Franco-Turkish Détente Sarkozy Will Not Block Accession Talks with Ankara

French President Nicolas Sarkozy remains skeptical of allowing Turkey into the European Union. But he is not willing to let this opposition get in the way of his plan to find an agreement to replace the moribund EU constitution. Now, he has agreed to support further EU negotiations with Ankara.


French President Nicolas Sarkozy is not going to block acession talks with Turkey -- just yet.
AP

French President Nicolas Sarkozy is not going to block acession talks with Turkey -- just yet.

Turkey may be knocking at Europe's door, but its most recently elected leader is not predisposed to listen. But while new French President Nicolas Sarkozy still opposes the country's entry into the European Union, he is not going to block renewed accession talks with Ankara.

Sarkozy is determined to push through his vision of a slimmed-down European constitution and he doesn’t want the dispute over Turkish membership to get in the way.

According to the French newspaper Le Figaro, France will refrain from vetoing the German EU presidency's plans to reopen talks with Ankara on June 26. Turkey's bid for entry was effectively put on ice last December, when the EU suspended negotiations on eight of the 35 policy areas after Ankara refused to open its ports to EU member Cyprus.

Berlin is now planning to secure the opening of three new chapters covering the areas of statistics, financial control and economic and monetary policy.

Sarkozy has repeatedly expressed his opposition to Turkish EU membership -- unlike his predecessor Jacques Chirac. As far as he is concerned, geographically Turkey doesn't belong in Europe, but in Asia. After his election on May 6, the Turkish newspaper Vatan called him the "greatest opponent of Turkey in Europe."

But it looks as if his antipathy to Turkish membership is not strong enough to push him into a row over the matter within the EU. Instead he plans to hold his fire until the EU's end-of-year summit, which will broach the wider issue of enlargement. "The real rendez-vous (on Turkey) will be in December 2007," Sarkozy told reporters in Brussels last week. He said the priority now was to "break the institutional blockage." Sarkozy envisages a simplified treaty, to replace the stillborn constitution, which was rejected in referenda in both France and the Netherlands in 2005.

Meanwhile Sarkozy is determined to improve relations with Turkey. Last weekend he sent his chief international advisor, Jean-David Livette to Ankara. The envoy met with officials at the Turkish foreign ministry and the office of the prime minister Recep Tayyip Erdogan. According to Le Figaro, the purpose of the trip was to ease tensions between the two countries. "Since the Turkish candidacy for the EU is one of the important aspects of those relations, it was also discussed," an unnamed French diplomat told AFP after the trip.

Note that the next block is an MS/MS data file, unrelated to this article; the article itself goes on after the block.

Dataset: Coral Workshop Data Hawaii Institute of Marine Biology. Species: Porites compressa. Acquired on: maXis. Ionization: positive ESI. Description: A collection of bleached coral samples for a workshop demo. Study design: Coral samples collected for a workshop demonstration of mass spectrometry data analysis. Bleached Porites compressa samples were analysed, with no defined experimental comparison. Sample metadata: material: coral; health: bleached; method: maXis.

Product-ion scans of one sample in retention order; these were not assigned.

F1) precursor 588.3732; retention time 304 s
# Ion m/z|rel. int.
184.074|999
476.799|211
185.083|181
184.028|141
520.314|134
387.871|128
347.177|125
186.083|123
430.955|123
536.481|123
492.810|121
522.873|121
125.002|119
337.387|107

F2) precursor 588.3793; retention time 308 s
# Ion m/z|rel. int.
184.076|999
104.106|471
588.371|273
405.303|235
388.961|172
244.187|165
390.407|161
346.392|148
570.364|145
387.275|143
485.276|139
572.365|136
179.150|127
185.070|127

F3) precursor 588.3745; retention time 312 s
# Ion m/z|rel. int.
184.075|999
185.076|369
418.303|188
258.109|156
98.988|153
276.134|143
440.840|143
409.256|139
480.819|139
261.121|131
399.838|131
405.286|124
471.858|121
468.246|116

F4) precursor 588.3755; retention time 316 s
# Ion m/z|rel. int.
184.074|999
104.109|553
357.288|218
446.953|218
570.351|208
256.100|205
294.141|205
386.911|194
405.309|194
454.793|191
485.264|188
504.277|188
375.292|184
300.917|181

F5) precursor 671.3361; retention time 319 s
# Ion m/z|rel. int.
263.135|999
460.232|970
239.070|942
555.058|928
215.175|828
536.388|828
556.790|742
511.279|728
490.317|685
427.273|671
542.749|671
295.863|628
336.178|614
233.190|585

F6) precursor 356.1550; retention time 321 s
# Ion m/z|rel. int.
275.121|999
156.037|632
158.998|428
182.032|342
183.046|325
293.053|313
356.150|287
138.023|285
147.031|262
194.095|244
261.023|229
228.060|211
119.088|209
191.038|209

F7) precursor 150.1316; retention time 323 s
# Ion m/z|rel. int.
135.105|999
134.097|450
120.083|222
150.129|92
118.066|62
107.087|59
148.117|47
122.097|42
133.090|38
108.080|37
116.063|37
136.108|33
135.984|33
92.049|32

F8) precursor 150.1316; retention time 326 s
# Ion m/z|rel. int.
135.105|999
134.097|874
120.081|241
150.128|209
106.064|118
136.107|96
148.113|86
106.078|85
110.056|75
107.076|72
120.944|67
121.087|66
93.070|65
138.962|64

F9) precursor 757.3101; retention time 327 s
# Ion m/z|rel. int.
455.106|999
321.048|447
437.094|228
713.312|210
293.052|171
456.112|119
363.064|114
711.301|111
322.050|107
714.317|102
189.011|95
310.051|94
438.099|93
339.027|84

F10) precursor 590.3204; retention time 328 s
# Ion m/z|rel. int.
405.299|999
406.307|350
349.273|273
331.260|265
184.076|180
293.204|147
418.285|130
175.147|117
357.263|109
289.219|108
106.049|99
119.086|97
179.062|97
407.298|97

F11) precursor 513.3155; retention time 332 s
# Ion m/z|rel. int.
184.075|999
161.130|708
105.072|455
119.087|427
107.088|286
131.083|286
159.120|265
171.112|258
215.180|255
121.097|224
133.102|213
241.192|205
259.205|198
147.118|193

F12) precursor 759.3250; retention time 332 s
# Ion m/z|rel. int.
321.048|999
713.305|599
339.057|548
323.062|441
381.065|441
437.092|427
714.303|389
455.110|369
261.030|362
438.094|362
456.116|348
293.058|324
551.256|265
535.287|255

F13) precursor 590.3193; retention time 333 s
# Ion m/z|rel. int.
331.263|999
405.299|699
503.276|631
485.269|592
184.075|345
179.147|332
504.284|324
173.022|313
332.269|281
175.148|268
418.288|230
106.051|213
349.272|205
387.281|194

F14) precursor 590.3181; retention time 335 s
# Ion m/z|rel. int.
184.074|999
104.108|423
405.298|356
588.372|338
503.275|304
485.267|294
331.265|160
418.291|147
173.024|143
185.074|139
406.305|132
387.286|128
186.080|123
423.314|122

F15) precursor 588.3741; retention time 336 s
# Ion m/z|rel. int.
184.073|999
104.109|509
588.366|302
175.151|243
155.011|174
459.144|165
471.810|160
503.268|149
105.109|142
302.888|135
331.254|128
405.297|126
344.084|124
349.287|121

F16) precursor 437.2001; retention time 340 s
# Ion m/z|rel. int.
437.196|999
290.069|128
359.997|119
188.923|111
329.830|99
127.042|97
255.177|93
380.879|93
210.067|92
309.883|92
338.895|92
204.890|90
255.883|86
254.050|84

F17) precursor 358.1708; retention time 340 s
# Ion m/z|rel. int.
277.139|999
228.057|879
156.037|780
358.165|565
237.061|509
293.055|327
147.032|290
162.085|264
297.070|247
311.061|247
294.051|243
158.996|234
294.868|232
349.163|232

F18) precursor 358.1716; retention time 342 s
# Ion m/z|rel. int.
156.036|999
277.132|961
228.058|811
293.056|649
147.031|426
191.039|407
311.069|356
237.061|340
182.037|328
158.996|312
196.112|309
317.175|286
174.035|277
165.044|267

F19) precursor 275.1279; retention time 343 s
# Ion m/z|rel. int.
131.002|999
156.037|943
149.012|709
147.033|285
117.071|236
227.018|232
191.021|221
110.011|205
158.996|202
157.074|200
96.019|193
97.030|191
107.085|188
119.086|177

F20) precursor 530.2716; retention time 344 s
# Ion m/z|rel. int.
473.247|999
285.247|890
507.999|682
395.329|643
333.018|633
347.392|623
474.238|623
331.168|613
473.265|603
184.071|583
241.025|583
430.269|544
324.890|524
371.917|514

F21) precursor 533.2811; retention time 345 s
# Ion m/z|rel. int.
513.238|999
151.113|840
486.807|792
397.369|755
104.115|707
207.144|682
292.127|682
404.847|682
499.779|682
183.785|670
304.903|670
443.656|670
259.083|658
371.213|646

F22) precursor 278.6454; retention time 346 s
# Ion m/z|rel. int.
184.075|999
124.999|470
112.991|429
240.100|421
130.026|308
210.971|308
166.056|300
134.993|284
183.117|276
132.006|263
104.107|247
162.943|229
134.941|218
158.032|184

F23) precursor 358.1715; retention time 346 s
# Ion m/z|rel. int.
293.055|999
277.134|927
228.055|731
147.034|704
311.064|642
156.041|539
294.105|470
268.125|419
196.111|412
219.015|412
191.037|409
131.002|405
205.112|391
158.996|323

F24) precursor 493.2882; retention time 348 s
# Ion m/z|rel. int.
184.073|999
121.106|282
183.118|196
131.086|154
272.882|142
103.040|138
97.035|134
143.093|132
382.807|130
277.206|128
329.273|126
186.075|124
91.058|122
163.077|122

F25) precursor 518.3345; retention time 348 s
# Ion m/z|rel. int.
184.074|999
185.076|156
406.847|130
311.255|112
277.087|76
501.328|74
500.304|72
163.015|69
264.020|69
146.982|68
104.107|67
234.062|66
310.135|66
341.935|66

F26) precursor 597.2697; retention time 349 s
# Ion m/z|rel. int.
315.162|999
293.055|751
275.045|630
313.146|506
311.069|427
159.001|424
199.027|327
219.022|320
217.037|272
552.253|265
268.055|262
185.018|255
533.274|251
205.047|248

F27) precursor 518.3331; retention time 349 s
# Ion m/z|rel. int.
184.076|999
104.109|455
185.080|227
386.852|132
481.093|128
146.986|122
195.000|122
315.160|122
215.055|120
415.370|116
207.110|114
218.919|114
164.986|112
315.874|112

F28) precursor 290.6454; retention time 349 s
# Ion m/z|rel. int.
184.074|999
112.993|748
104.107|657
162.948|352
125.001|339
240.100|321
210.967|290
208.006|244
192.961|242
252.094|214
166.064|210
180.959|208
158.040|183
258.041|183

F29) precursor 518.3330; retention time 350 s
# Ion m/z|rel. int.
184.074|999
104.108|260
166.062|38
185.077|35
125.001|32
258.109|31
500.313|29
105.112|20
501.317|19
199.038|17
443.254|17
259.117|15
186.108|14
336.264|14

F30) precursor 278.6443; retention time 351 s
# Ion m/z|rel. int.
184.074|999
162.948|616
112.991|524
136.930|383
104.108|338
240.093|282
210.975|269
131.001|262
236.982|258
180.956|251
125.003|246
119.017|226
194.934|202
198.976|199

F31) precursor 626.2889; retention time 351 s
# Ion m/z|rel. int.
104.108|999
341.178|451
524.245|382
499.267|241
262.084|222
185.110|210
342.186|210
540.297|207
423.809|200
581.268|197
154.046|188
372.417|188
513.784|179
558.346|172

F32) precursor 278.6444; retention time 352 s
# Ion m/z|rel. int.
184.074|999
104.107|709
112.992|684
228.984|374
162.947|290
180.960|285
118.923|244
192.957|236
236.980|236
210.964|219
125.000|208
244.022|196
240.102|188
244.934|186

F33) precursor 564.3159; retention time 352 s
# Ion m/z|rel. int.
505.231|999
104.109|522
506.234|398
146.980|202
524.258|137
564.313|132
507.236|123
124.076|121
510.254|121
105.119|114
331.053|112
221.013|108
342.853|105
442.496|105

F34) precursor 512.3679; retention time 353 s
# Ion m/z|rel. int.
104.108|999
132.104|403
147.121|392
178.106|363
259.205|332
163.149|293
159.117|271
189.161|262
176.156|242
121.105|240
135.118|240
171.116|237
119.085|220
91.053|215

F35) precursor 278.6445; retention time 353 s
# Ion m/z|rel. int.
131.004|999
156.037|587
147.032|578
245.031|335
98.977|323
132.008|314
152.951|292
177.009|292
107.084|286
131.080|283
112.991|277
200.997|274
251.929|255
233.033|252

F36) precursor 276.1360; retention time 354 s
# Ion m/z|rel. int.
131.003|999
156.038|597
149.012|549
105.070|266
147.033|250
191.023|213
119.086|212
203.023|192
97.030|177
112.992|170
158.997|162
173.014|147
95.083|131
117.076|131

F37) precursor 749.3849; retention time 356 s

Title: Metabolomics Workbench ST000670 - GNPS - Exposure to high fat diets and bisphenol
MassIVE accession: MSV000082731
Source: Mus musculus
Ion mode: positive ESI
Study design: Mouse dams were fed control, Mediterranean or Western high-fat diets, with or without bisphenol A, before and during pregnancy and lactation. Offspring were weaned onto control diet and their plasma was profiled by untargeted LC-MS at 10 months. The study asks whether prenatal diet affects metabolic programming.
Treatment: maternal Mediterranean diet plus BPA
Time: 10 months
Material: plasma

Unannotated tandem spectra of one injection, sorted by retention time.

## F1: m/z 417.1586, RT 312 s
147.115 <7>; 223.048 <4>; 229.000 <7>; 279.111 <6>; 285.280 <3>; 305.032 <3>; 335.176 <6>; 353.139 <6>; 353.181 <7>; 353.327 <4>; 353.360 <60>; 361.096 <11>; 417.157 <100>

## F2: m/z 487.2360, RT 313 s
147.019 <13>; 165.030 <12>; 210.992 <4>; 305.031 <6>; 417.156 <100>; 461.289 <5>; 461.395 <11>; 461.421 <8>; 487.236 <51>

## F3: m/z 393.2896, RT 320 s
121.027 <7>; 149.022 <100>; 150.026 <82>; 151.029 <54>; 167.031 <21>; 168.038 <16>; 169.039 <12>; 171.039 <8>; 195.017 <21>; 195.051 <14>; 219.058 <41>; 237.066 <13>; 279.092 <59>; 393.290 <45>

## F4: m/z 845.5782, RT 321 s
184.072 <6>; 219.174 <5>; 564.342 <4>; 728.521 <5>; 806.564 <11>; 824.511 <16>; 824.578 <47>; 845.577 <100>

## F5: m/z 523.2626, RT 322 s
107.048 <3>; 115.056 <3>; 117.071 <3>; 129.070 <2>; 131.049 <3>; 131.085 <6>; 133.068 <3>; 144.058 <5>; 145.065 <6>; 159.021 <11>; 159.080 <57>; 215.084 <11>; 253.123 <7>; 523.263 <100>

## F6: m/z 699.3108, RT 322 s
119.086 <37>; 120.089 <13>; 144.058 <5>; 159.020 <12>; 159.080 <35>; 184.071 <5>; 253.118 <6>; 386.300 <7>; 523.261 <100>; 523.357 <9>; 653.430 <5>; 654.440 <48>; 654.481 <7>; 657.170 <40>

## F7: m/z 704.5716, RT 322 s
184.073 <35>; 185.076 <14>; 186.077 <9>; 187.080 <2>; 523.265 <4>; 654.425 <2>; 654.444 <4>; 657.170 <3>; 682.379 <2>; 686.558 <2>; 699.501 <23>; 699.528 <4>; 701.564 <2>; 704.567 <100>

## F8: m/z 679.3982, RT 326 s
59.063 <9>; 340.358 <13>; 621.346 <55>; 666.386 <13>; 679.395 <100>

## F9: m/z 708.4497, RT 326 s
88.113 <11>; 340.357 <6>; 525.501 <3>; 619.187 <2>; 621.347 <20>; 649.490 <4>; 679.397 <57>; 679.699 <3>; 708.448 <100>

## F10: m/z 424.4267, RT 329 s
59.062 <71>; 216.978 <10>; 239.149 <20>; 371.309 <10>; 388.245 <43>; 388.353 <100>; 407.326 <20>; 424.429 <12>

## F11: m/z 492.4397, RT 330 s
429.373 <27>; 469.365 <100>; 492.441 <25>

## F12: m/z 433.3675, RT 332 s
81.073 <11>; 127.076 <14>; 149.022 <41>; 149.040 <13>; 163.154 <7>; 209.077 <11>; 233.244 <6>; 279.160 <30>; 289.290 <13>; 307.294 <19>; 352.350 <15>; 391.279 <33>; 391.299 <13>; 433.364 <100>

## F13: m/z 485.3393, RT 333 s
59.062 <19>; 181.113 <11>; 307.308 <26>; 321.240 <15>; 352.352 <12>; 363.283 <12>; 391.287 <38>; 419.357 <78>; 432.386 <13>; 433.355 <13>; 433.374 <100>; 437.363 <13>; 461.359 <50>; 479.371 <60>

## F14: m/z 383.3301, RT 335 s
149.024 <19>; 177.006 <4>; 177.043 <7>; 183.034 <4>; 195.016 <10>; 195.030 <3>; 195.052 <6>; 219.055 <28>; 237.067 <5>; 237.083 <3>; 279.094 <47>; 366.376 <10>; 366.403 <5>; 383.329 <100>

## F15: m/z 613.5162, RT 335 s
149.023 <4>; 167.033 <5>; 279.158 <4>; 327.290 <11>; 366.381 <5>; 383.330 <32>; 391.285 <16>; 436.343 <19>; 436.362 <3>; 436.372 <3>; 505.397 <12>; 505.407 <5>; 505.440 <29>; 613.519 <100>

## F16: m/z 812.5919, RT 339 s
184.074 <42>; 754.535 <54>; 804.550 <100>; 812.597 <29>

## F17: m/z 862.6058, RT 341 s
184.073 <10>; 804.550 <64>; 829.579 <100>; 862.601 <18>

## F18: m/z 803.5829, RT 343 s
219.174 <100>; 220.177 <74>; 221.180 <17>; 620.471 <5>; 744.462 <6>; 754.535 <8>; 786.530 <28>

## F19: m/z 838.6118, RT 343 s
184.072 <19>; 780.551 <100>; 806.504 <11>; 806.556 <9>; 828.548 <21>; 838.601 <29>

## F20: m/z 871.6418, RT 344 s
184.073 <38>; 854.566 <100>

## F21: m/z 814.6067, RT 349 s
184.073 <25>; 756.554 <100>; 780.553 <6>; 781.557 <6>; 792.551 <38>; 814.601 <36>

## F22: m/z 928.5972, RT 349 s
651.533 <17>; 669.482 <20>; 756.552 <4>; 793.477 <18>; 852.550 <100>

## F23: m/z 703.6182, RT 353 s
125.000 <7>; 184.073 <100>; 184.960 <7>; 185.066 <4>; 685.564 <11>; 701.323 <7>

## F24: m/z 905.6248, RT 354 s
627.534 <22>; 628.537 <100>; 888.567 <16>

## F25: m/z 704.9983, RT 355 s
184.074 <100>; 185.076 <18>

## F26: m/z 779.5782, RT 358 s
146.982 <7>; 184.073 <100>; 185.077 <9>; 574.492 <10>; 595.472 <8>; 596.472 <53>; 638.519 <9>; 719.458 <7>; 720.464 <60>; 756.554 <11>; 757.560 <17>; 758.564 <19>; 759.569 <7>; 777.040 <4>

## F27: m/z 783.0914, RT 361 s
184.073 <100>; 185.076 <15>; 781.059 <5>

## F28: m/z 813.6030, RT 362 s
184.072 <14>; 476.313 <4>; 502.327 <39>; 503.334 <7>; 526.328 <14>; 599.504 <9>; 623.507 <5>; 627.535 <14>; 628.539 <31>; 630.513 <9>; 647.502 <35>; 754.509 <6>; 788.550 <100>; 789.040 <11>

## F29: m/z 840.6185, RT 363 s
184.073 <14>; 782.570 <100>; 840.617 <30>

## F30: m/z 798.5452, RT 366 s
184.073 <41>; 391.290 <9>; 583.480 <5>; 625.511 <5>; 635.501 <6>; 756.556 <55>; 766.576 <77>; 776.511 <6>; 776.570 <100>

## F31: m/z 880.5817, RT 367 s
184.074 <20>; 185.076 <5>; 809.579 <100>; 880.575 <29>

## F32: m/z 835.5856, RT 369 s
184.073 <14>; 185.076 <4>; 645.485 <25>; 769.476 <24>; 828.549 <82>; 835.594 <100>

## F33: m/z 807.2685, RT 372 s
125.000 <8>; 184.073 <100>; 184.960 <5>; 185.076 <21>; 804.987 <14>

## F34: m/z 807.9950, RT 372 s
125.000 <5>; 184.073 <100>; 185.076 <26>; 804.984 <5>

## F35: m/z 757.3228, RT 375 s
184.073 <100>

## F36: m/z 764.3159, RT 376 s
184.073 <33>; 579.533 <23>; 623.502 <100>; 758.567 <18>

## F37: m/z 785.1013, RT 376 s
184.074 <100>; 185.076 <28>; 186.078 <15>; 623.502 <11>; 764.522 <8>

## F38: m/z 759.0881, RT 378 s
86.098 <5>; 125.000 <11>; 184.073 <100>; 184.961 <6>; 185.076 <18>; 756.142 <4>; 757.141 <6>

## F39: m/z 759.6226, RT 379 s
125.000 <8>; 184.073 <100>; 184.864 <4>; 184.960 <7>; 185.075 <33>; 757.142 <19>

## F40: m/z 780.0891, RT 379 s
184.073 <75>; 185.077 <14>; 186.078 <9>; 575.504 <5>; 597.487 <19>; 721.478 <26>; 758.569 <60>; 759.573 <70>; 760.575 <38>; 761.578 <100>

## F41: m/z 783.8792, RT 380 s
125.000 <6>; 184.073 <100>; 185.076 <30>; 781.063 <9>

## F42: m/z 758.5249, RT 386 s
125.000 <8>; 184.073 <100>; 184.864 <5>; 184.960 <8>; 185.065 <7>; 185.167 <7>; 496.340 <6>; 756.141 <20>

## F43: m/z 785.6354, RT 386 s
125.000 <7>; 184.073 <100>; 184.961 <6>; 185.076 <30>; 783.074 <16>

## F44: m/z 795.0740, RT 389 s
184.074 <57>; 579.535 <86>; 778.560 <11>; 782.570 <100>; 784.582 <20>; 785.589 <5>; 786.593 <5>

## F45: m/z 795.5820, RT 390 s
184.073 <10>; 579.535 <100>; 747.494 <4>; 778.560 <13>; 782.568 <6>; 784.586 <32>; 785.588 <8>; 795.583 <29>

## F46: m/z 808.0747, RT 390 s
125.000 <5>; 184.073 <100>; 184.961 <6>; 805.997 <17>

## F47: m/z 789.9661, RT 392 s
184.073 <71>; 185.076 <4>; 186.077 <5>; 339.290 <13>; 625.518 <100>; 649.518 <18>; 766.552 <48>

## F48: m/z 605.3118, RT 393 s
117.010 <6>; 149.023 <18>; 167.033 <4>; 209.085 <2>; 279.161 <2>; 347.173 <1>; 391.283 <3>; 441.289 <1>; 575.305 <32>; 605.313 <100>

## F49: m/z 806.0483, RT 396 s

Another reason for France's decision to ease off, is that Turkey is in the midst of an election campaign and Paris does not want to influence the July elections or Turkish domestic policy.

The EU Enlargement Commissioner Oli Rhen has welcomed Sarkozy's decision not to block the accession talks. In an interview with Le Figaro, published Wednesday, he said: "The European Union should continue to help the development of democracy in Turkey. The final decision on the accession of that country should not be made until the very end of the process."

After Sarkozy's victory Erdogan expressed the hope that "from now on we do not see the same statements that Sarkozy has made in election meetings." And the Turkish premier called Sarkozy to congratulate him on his election and to suggest that they deal with one another directly and not through the media.

After Levitte's trip a French diplomat in Ankara told Reuters: "The fact that the visit took place so soon after that phone conversation shows how much importance France attaches to maintaining a direct dialogue and to Franco-Turkish relations."

And the overture to Turkey seems to have worked: In an interview with NTV televison on Tuesday Erdogan said: "relations are not negative as assumed. And they will improve because France is one of the top investors in Turkey and 500,000 of our citizens live in France."

But this new Franco-Turkish détente may not last long. In the long term, Sarkozy's preference is to include Turkey in a Mediterranean Union. And the creation of such a union could well be on the agenda for France's presidency of the EU in the second half of 2008. But it is a proposal categorically rejected by Ankara.

smd/reuters/ap/afp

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